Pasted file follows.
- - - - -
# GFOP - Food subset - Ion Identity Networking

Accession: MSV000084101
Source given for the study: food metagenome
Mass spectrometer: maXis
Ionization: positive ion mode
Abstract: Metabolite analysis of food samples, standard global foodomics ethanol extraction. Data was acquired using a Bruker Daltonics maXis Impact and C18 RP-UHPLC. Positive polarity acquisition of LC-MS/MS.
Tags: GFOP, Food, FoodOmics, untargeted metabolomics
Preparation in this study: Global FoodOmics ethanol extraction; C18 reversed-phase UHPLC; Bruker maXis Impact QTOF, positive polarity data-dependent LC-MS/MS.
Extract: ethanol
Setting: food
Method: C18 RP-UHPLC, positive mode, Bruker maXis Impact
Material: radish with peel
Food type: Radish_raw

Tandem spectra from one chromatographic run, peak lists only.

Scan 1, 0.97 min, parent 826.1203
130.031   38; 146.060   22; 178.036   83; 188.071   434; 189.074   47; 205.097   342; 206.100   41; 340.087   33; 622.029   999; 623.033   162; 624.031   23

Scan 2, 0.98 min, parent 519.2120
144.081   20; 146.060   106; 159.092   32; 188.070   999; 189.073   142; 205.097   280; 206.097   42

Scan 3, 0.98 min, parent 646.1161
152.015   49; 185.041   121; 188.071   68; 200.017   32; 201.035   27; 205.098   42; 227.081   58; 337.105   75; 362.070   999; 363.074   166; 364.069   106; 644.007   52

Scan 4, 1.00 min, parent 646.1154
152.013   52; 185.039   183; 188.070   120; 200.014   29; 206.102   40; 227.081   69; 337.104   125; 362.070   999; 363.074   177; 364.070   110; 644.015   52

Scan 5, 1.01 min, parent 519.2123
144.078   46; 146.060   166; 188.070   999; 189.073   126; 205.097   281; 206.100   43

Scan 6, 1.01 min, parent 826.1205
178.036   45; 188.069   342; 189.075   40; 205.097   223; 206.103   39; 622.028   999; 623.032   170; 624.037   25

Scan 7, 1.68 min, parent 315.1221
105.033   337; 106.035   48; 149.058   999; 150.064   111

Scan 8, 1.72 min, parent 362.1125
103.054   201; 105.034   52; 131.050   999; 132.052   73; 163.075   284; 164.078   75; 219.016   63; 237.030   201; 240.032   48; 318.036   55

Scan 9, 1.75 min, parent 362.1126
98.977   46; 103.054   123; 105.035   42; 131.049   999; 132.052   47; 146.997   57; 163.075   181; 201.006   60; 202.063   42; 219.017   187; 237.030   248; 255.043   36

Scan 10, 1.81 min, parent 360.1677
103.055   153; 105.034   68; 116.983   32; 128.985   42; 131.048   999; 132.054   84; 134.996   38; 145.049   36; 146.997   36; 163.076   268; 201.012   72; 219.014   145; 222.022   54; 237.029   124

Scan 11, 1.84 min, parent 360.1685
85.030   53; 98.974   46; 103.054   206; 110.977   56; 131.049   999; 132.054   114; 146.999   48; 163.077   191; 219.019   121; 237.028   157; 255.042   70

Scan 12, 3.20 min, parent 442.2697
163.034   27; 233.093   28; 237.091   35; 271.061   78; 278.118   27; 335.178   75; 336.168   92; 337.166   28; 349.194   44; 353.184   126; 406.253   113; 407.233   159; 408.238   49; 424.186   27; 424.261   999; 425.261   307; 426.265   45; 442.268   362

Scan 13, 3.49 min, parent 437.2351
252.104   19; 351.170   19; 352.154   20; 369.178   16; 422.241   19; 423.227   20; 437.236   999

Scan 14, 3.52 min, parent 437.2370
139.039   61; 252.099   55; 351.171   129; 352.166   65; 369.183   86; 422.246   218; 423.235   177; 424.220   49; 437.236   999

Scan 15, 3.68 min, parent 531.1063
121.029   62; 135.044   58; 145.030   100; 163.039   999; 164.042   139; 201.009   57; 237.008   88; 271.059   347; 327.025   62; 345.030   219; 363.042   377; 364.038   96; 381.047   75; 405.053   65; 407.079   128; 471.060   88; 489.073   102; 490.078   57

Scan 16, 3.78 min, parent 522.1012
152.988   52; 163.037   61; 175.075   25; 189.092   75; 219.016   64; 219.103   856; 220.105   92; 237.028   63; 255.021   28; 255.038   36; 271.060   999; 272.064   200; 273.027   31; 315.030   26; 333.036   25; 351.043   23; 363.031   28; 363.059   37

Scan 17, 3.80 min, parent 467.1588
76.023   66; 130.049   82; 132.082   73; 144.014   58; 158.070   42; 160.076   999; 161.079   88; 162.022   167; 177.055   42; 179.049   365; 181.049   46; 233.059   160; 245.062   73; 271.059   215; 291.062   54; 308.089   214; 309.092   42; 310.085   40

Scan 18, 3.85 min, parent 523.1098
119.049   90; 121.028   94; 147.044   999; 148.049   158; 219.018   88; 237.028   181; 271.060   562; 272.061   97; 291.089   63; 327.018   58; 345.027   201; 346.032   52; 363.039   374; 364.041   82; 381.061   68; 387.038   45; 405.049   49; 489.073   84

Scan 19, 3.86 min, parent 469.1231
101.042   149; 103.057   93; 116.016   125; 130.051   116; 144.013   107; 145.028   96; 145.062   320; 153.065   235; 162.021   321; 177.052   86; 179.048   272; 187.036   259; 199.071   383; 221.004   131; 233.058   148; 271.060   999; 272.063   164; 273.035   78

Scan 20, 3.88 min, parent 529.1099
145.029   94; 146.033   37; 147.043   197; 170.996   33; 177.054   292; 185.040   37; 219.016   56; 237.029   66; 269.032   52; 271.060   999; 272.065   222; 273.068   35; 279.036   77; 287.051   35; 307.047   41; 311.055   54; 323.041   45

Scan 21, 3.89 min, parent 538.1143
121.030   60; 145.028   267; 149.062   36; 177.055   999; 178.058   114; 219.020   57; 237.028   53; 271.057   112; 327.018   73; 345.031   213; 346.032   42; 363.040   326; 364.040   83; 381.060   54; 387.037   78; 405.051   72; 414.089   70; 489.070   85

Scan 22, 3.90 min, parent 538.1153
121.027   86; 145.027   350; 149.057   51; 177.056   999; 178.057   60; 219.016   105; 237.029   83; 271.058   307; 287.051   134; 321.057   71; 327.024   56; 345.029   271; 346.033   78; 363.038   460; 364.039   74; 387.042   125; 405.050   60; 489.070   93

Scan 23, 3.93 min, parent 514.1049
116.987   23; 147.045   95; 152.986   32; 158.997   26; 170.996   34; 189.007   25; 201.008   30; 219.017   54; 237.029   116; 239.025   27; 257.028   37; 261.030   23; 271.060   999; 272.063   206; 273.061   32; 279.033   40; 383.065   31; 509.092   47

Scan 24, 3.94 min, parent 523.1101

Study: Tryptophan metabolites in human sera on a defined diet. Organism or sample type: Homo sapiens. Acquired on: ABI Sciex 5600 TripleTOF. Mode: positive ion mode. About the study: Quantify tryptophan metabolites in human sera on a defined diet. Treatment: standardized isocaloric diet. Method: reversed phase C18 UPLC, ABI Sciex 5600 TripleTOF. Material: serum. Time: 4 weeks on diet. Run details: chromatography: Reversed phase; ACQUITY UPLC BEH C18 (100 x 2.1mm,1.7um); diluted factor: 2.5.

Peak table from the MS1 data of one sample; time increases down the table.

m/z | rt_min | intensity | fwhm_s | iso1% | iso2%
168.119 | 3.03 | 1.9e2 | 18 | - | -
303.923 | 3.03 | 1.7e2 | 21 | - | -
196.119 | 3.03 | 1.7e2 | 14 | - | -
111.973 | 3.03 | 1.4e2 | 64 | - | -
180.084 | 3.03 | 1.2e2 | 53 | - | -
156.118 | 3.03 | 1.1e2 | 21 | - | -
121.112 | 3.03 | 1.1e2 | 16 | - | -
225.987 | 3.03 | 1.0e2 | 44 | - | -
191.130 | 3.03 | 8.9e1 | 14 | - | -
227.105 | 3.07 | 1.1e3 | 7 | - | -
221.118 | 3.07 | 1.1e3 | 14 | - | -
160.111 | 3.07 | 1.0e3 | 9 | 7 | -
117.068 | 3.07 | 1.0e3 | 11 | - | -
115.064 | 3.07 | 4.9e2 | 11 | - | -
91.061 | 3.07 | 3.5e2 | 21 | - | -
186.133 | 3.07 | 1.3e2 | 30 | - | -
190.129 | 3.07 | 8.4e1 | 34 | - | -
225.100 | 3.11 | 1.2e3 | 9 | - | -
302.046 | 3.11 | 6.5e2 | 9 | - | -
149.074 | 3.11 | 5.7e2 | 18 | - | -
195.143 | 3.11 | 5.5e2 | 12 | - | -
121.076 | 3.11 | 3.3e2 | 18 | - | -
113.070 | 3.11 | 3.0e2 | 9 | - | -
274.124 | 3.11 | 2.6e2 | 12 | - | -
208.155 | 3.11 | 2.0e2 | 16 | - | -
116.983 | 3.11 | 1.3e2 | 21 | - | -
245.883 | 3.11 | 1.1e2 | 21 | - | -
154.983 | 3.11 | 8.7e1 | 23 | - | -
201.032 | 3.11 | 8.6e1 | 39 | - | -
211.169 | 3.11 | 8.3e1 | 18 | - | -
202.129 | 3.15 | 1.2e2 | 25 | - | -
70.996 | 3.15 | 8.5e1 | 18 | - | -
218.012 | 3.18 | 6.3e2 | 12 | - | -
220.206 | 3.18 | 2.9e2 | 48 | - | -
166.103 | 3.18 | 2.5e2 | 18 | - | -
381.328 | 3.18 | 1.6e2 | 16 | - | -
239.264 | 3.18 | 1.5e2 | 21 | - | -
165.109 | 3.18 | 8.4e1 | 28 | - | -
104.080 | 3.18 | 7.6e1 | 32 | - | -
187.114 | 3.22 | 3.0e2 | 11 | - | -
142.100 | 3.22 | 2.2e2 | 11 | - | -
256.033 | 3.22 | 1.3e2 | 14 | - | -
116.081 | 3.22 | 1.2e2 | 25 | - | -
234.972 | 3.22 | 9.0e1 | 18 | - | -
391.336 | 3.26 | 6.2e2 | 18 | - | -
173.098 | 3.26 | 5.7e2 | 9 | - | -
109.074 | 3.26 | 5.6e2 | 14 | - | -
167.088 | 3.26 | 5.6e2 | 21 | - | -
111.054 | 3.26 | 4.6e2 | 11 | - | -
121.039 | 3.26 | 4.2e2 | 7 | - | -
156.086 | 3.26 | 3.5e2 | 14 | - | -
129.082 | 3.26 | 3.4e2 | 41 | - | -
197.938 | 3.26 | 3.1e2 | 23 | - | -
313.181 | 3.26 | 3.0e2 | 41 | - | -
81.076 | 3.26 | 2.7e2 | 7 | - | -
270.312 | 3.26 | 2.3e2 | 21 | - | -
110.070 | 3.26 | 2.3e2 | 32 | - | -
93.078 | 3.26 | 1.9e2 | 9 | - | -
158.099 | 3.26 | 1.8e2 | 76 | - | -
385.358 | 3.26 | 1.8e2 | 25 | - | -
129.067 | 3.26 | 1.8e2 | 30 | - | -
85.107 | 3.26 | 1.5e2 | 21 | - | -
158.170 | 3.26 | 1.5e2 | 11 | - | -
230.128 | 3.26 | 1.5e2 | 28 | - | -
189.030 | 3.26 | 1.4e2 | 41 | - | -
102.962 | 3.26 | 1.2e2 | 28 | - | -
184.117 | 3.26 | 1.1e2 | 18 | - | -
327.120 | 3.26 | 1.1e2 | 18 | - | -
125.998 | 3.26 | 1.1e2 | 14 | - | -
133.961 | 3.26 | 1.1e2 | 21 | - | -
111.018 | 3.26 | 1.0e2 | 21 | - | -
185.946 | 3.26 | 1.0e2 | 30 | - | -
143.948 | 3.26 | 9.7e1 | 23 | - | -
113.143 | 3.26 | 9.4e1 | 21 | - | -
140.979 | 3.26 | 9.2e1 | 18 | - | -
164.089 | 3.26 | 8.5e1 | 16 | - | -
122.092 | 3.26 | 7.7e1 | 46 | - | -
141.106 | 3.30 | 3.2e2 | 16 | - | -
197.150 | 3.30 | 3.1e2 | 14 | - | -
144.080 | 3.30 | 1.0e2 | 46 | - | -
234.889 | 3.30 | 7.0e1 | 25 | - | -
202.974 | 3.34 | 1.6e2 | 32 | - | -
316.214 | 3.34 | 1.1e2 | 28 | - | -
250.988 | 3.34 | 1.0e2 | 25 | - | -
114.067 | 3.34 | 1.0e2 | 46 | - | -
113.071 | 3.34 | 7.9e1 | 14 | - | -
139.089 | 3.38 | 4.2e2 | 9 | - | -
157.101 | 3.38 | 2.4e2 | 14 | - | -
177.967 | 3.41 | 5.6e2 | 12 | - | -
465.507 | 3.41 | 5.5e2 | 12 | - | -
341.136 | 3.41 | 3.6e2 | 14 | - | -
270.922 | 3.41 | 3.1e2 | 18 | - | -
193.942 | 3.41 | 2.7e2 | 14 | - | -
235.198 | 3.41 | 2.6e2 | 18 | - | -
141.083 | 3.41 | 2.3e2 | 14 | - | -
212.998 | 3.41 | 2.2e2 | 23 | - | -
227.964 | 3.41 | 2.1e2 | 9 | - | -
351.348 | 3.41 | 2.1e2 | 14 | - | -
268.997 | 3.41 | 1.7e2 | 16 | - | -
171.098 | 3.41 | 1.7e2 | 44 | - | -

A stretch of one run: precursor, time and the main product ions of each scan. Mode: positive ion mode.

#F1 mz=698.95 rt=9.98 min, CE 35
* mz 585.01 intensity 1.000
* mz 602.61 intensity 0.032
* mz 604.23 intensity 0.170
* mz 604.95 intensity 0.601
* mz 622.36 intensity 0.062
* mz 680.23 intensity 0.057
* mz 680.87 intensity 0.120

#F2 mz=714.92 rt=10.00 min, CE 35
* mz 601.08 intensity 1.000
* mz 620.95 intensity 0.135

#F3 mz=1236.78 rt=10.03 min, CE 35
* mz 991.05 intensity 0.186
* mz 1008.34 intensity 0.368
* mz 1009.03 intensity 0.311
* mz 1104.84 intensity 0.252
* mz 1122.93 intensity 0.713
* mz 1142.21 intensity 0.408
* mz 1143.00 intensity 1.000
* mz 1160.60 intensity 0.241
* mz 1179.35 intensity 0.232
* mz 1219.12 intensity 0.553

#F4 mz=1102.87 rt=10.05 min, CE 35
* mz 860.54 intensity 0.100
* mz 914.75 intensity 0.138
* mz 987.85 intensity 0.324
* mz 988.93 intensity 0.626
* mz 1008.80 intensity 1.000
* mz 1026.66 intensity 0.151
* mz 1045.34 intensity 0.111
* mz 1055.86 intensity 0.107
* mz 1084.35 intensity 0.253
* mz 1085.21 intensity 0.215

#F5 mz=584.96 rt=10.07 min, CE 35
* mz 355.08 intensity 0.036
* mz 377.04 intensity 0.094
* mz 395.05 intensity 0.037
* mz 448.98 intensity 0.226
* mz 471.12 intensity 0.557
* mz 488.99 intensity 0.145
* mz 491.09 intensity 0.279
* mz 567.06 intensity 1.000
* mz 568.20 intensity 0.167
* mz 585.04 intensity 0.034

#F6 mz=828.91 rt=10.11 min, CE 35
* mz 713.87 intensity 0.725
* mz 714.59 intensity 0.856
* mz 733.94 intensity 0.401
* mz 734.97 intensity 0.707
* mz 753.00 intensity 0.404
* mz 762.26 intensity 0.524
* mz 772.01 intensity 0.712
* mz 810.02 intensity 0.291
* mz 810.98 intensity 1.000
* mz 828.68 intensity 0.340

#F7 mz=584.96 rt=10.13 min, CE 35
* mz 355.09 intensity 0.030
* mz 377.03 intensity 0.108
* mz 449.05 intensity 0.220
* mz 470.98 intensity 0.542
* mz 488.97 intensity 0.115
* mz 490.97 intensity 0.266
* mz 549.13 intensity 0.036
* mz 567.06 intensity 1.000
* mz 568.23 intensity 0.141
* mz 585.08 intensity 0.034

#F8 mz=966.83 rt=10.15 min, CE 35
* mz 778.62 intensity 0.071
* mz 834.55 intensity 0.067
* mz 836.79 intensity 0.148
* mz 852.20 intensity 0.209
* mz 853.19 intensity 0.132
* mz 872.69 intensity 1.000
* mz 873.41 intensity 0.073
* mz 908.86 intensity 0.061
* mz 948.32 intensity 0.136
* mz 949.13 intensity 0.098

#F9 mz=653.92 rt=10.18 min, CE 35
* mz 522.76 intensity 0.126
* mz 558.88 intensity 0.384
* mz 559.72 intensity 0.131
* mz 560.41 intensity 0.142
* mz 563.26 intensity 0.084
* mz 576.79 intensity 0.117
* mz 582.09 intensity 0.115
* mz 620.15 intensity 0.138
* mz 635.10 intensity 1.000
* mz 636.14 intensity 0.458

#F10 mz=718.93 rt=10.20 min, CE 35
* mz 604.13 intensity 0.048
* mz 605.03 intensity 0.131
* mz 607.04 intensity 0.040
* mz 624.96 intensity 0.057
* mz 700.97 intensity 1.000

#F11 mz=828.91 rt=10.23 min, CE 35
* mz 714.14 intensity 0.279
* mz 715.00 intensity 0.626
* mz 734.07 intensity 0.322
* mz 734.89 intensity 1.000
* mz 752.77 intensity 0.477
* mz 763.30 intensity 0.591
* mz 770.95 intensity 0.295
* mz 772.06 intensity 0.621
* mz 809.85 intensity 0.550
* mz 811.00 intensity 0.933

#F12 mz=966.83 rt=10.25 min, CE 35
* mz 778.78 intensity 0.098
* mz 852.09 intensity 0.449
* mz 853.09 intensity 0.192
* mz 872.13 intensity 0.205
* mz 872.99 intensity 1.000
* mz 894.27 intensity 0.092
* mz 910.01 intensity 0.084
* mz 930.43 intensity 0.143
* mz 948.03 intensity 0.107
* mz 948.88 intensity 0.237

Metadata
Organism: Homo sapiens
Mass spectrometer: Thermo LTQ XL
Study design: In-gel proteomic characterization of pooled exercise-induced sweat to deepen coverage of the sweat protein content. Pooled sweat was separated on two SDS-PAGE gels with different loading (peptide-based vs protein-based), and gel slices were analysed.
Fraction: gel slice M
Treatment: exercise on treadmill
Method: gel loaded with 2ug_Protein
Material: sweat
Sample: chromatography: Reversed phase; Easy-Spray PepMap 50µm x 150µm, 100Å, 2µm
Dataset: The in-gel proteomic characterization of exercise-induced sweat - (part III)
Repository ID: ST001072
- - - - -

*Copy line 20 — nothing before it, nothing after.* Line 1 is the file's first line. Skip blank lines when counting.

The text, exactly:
152.015   49; 185.041   121; 188.071   68; 200.017   32; 201.035   27; 205.098   42; 227.081   58; 337.105   75; 362.070   999; 363.074   166; 364.069   106; 644.007   52